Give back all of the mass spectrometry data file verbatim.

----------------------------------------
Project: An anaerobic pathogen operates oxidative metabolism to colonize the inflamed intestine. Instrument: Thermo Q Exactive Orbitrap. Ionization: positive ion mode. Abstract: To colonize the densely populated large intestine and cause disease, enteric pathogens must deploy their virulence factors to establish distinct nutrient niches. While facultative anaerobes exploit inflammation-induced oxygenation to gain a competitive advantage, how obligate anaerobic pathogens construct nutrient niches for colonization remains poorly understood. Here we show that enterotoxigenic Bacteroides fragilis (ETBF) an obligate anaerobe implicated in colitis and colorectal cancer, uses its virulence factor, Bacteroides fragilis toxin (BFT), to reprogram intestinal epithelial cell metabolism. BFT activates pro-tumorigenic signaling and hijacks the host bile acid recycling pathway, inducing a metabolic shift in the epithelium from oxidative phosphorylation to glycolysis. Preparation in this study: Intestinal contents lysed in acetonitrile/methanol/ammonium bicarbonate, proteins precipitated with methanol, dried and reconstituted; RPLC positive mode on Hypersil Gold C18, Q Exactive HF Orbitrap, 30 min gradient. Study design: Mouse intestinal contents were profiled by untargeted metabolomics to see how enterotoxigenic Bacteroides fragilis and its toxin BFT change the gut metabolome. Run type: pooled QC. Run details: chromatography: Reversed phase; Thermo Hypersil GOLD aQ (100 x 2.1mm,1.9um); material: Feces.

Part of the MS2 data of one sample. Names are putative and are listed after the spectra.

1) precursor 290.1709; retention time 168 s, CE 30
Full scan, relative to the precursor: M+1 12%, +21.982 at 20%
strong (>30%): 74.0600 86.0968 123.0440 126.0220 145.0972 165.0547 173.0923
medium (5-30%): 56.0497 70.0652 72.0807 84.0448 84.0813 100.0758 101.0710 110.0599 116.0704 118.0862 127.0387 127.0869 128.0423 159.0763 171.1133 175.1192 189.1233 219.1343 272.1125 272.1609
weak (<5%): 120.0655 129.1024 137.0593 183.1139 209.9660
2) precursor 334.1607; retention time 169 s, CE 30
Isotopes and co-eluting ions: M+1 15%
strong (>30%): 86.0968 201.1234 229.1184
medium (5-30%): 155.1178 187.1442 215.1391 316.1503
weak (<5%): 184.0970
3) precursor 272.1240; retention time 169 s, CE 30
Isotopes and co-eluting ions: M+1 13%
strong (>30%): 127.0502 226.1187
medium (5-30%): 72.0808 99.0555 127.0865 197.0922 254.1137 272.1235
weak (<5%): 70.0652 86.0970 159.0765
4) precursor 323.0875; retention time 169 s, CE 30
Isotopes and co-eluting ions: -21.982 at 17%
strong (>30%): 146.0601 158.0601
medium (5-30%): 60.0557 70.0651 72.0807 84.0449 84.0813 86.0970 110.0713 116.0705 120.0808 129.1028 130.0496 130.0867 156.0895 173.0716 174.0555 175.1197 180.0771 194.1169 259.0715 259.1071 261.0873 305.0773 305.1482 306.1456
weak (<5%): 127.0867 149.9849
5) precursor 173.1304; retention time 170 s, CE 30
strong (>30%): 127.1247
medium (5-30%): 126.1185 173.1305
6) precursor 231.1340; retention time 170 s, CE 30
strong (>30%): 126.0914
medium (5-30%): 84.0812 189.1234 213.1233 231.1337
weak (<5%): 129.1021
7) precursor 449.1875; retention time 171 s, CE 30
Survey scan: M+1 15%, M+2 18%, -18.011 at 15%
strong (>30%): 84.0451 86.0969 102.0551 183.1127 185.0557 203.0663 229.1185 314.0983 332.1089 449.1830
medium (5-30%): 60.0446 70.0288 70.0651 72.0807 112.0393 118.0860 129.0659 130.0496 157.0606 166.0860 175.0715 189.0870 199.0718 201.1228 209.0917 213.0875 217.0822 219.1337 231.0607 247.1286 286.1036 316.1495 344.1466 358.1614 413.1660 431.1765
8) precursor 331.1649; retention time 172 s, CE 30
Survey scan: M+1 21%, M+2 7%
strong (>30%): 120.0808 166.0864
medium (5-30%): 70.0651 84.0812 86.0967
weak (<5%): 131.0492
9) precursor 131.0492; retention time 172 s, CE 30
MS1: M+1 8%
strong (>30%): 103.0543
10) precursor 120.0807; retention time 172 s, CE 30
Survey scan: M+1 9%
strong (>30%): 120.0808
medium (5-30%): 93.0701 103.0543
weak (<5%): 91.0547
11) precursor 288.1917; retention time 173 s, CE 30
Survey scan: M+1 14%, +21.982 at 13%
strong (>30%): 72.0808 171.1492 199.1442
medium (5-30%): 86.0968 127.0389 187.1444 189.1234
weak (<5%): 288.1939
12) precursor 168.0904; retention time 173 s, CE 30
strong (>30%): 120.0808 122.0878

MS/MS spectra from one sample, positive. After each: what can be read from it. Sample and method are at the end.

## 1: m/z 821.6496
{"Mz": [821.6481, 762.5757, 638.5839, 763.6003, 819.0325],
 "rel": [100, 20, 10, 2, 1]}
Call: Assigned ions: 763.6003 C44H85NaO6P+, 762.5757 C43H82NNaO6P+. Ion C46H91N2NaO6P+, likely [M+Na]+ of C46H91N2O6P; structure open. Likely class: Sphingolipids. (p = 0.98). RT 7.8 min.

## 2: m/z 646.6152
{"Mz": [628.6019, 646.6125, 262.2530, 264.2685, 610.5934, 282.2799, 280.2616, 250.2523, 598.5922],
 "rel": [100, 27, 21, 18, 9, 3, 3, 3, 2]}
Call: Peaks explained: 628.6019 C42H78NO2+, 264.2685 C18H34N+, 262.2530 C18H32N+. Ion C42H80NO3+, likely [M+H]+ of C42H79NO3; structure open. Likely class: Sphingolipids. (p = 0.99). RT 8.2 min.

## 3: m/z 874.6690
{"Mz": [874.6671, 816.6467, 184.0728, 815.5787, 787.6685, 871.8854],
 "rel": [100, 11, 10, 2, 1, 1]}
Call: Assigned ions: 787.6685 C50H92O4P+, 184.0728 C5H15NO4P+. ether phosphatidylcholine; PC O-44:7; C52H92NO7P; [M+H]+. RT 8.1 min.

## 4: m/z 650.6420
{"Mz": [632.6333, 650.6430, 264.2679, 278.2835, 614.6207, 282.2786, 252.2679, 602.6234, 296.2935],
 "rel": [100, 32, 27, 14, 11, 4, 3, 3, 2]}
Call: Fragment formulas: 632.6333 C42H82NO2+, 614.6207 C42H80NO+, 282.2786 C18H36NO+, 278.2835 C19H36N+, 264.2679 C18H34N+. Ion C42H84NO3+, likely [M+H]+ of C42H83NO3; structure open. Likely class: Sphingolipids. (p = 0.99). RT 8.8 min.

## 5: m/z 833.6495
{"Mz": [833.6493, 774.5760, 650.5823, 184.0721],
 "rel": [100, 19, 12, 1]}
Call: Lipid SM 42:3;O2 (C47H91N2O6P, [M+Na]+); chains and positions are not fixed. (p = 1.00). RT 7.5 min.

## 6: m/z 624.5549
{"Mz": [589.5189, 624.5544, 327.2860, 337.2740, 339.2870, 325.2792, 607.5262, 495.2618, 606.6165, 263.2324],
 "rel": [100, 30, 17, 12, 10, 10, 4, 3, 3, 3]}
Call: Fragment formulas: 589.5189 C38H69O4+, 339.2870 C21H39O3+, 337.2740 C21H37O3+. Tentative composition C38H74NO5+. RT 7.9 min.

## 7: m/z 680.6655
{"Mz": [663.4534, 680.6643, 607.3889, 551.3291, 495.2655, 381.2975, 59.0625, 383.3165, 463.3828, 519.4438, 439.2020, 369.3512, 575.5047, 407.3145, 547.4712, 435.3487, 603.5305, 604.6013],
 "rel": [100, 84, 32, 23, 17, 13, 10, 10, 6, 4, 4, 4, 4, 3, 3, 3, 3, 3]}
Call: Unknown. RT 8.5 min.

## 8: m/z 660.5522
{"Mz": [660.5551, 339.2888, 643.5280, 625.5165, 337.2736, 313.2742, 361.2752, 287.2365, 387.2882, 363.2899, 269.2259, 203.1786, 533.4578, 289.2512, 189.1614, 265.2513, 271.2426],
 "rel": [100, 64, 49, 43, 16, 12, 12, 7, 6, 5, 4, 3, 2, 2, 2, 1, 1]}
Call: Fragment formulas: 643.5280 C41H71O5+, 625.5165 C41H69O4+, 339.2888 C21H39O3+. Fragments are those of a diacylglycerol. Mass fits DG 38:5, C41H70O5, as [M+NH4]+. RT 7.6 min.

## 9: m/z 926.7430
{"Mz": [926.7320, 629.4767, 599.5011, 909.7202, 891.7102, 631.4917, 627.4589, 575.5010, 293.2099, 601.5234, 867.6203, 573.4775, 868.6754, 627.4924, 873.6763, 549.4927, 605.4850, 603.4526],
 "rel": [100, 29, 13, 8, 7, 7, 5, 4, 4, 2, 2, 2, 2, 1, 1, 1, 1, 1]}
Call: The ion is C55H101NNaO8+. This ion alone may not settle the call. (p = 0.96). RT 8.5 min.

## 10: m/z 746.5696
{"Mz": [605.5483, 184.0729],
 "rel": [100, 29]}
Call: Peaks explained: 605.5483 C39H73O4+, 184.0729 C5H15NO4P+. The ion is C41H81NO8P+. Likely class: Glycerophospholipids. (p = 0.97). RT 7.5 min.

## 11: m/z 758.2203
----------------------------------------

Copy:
Project: An anaerobic pathogen operates oxidative metabolism to colonize the inflamed intestine. Instrument: Thermo Q Exactive Orbitrap. Ionization: positive ion mode. Abstract: To colonize the densely populated large intestine and cause disease, enteric pathogens must deploy their virulence factors to establish distinct nutrient niches. While facultative anaerobes exploit inflammation-induced oxygenation to gain a competitive advantage, how obligate anaerobic pathogens construct nutrient niches for colonization remains poorly understood. Here we show that enterotoxigenic Bacteroides fragilis (ETBF) an obligate anaerobe implicated in colitis and colorectal cancer, uses its virulence factor, Bacteroides fragilis toxin (BFT), to reprogram intestinal epithelial cell metabolism. BFT activates pro-tumorigenic signaling and hijacks the host bile acid recycling pathway, inducing a metabolic shift in the epithelium from oxidative phosphorylation to glycolysis. Preparation in this study: Intestinal contents lysed in acetonitrile/methanol/ammonium bicarbonate, proteins precipitated with methanol, dried and reconstituted; RPLC positive mode on Hypersil Gold C18, Q Exactive HF Orbitrap, 30 min gradient. Study design: Mouse intestinal contents were profiled by untargeted metabolomics to see how enterotoxigenic Bacteroides fragilis and its toxin BFT change the gut metabolome. Run type: pooled QC. Run details: chromatography: Reversed phase; Thermo Hypersil GOLD aQ (100 x 2.1mm,1.9um); material: Feces.

Part of the MS2 data of one sample. Names are putative and are listed after the spectra.

1) precursor 290.1709; retention time 168 s, CE 30
Full scan, relative to the precursor: M+1 12%, +21.982 at 20%
strong (>30%): 74.0600 86.0968 123.0440 126.0220 145.0972 165.0547 173.0923
medium (5-30%): 56.0497 70.0652 72.0807 84.0448 84.0813 100.0758 101.0710 110.0599 116.0704 118.0862 127.0387 127.0869 128.0423 159.0763 171.1133 175.1192 189.1233 219.1343 272.1125 272.1609
weak (<5%): 120.0655 129.1024 137.0593 183.1139 209.9660
2) precursor 334.1607; retention time 169 s, CE 30
Isotopes and co-eluting ions: M+1 15%
strong (>30%): 86.0968 201.1234 229.1184
medium (5-30%): 155.1178 187.1442 215.1391 316.1503
weak (<5%): 184.0970
3) precursor 272.1240; retention time 169 s, CE 30
Isotopes and co-eluting ions: M+1 13%
strong (>30%): 127.0502 226.1187
medium (5-30%): 72.0808 99.0555 127.0865 197.0922 254.1137 272.1235
weak (<5%): 70.0652 86.0970 159.0765
4) precursor 323.0875; retention time 169 s, CE 30
Isotopes and co-eluting ions: -21.982 at 17%
strong (>30%): 146.0601 158.0601
medium (5-30%): 60.0557 70.0651 72.0807 84.0449 84.0813 86.0970 110.0713 116.0705 120.0808 129.1028 130.0496 130.0867 156.0895 173.0716 174.0555 175.1197 180.0771 194.1169 259.0715 259.1071 261.0873 305.0773 305.1482 306.1456
weak (<5%): 127.0867 149.9849
5) precursor 173.1304; retention time 170 s, CE 30
strong (>30%): 127.1247
medium (5-30%): 126.1185 173.1305
6) precursor 231.1340; retention time 170 s, CE 30
strong (>30%): 126.0914
medium (5-30%): 84.0812 189.1234 213.1233 231.1337
weak (<5%): 129.1021
7) precursor 449.1875; retention time 171 s, CE 30
Survey scan: M+1 15%, M+2 18%, -18.011 at 15%
strong (>30%): 84.0451 86.0969 102.0551 183.1127 185.0557 203.0663 229.1185 314.0983 332.1089 449.1830
medium (5-30%): 60.0446 70.0288 70.0651 72.0807 112.0393 118.0860 129.0659 130.0496 157.0606 166.0860 175.0715 189.0870 199.0718 201.1228 209.0917 213.0875 217.0822 219.1337 231.0607 247.1286 286.1036 316.1495 344.1466 358.1614 413.1660 431.1765
8) precursor 331.1649; retention time 172 s, CE 30
Survey scan: M+1 21%, M+2 7%
strong (>30%): 120.0808 166.0864
medium (5-30%): 70.0651 84.0812 86.0967
weak (<5%): 131.0492
9) precursor 131.0492; retention time 172 s, CE 30
MS1: M+1 8%
strong (>30%): 103.0543
10) precursor 120.0807; retention time 172 s, CE 30
Survey scan: M+1 9%
strong (>30%): 120.0808
medium (5-30%): 93.0701 103.0543
weak (<5%): 91.0547
11) precursor 288.1917; retention time 173 s, CE 30
Survey scan: M+1 14%, +21.982 at 13%
strong (>30%): 72.0808 171.1492 199.1442
medium (5-30%): 86.0968 127.0389 187.1444 189.1234
weak (<5%): 288.1939
12) precursor 168.0904; retention time 173 s, CE 30
strong (>30%): 120.0808 122.0878

MS/MS spectra from one sample, positive. After each: what can be read from it. Sample and method are at the end.

## 1: m/z 821.6496
{"Mz": [821.6481, 762.5757, 638.5839, 763.6003, 819.0325],
 "rel": [100, 20, 10, 2, 1]}
Call: Assigned ions: 763.6003 C44H85NaO6P+, 762.5757 C43H82NNaO6P+. Ion C46H91N2NaO6P+, likely [M+Na]+ of C46H91N2O6P; structure open. Likely class: Sphingolipids. (p = 0.98). RT 7.8 min.

## 2: m/z 646.6152
{"Mz": [628.6019, 646.6125, 262.2530, 264.2685, 610.5934, 282.2799, 280.2616, 250.2523, 598.5922],
 "rel": [100, 27, 21, 18, 9, 3, 3, 3, 2]}
Call: Peaks explained: 628.6019 C42H78NO2+, 264.2685 C18H34N+, 262.2530 C18H32N+. Ion C42H80NO3+, likely [M+H]+ of C42H79NO3; structure open. Likely class: Sphingolipids. (p = 0.99). RT 8.2 min.

## 3: m/z 874.6690
{"Mz": [874.6671, 816.6467, 184.0728, 815.5787, 787.6685, 871.8854],
 "rel": [100, 11, 10, 2, 1, 1]}
Call: Assigned ions: 787.6685 C50H92O4P+, 184.0728 C5H15NO4P+. ether phosphatidylcholine; PC O-44:7; C52H92NO7P; [M+H]+. RT 8.1 min.

## 4: m/z 650.6420
{"Mz": [632.6333, 650.6430, 264.2679, 278.2835, 614.6207, 282.2786, 252.2679, 602.6234, 296.2935],
 "rel": [100, 32, 27, 14, 11, 4, 3, 3, 2]}
Call: Fragment formulas: 632.6333 C42H82NO2+, 614.6207 C42H80NO+, 282.2786 C18H36NO+, 278.2835 C19H36N+, 264.2679 C18H34N+. Ion C42H84NO3+, likely [M+H]+ of C42H83NO3; structure open. Likely class: Sphingolipids. (p = 0.99). RT 8.8 min.

## 5: m/z 833.6495
{"Mz": [833.6493, 774.5760, 650.5823, 184.0721],
 "rel": [100, 19, 12, 1]}
Call: Lipid SM 42:3;O2 (C47H91N2O6P, [M+Na]+); chains and positions are not fixed. (p = 1.00). RT 7.5 min.

## 6: m/z 624.5549
{"Mz": [589.5189, 624.5544, 327.2860, 337.2740, 339.2870, 325.2792, 607.5262, 495.2618, 606.6165, 263.2324],
 "rel": [100, 30, 17, 12, 10, 10, 4, 3, 3, 3]}
Call: Fragment formulas: 589.5189 C38H69O4+, 339.2870 C21H39O3+, 337.2740 C21H37O3+. Tentative composition C38H74NO5+. RT 7.9 min.

## 7: m/z 680.6655
{"Mz": [663.4534, 680.6643, 607.3889, 551.3291, 495.2655, 381.2975, 59.0625, 383.3165, 463.3828, 519.4438, 439.2020, 369.3512, 575.5047, 407.3145, 547.4712, 435.3487, 603.5305, 604.6013],
 "rel": [100, 84, 32, 23, 17, 13, 10, 10, 6, 4, 4, 4, 4, 3, 3, 3, 3, 3]}
Call: Unknown. RT 8.5 min.

## 8: m/z 660.5522
{"Mz": [660.5551, 339.2888, 643.5280, 625.5165, 337.2736, 313.2742, 361.2752, 287.2365, 387.2882, 363.2899, 269.2259, 203.1786, 533.4578, 289.2512, 189.1614, 265.2513, 271.2426],
 "rel": [100, 64, 49, 43, 16, 12, 12, 7, 6, 5, 4, 3, 2, 2, 2, 1, 1]}
Call: Fragment formulas: 643.5280 C41H71O5+, 625.5165 C41H69O4+, 339.2888 C21H39O3+. Fragments are those of a diacylglycerol. Mass fits DG 38:5, C41H70O5, as [M+NH4]+. RT 7.6 min.

## 9: m/z 926.7430
{"Mz": [926.7320, 629.4767, 599.5011, 909.7202, 891.7102, 631.4917, 627.4589, 575.5010, 293.2099, 601.5234, 867.6203, 573.4775, 868.6754, 627.4924, 873.6763, 549.4927, 605.4850, 603.4526],
 "rel": [100, 29, 13, 8, 7, 7, 5, 4, 4, 2, 2, 2, 2, 1, 1, 1, 1, 1]}
Call: The ion is C55H101NNaO8+. This ion alone may not settle the call. (p = 0.96). RT 8.5 min.

## 10: m/z 746.5696
{"Mz": [605.5483, 184.0729],
 "rel": [100, 29]}
Call: Peaks explained: 605.5483 C39H73O4+, 184.0729 C5H15NO4P+. The ion is C41H81NO8P+. Likely class: Glycerophospholipids. (p = 0.97). RT 7.5 min.

## 11: m/z 758.2203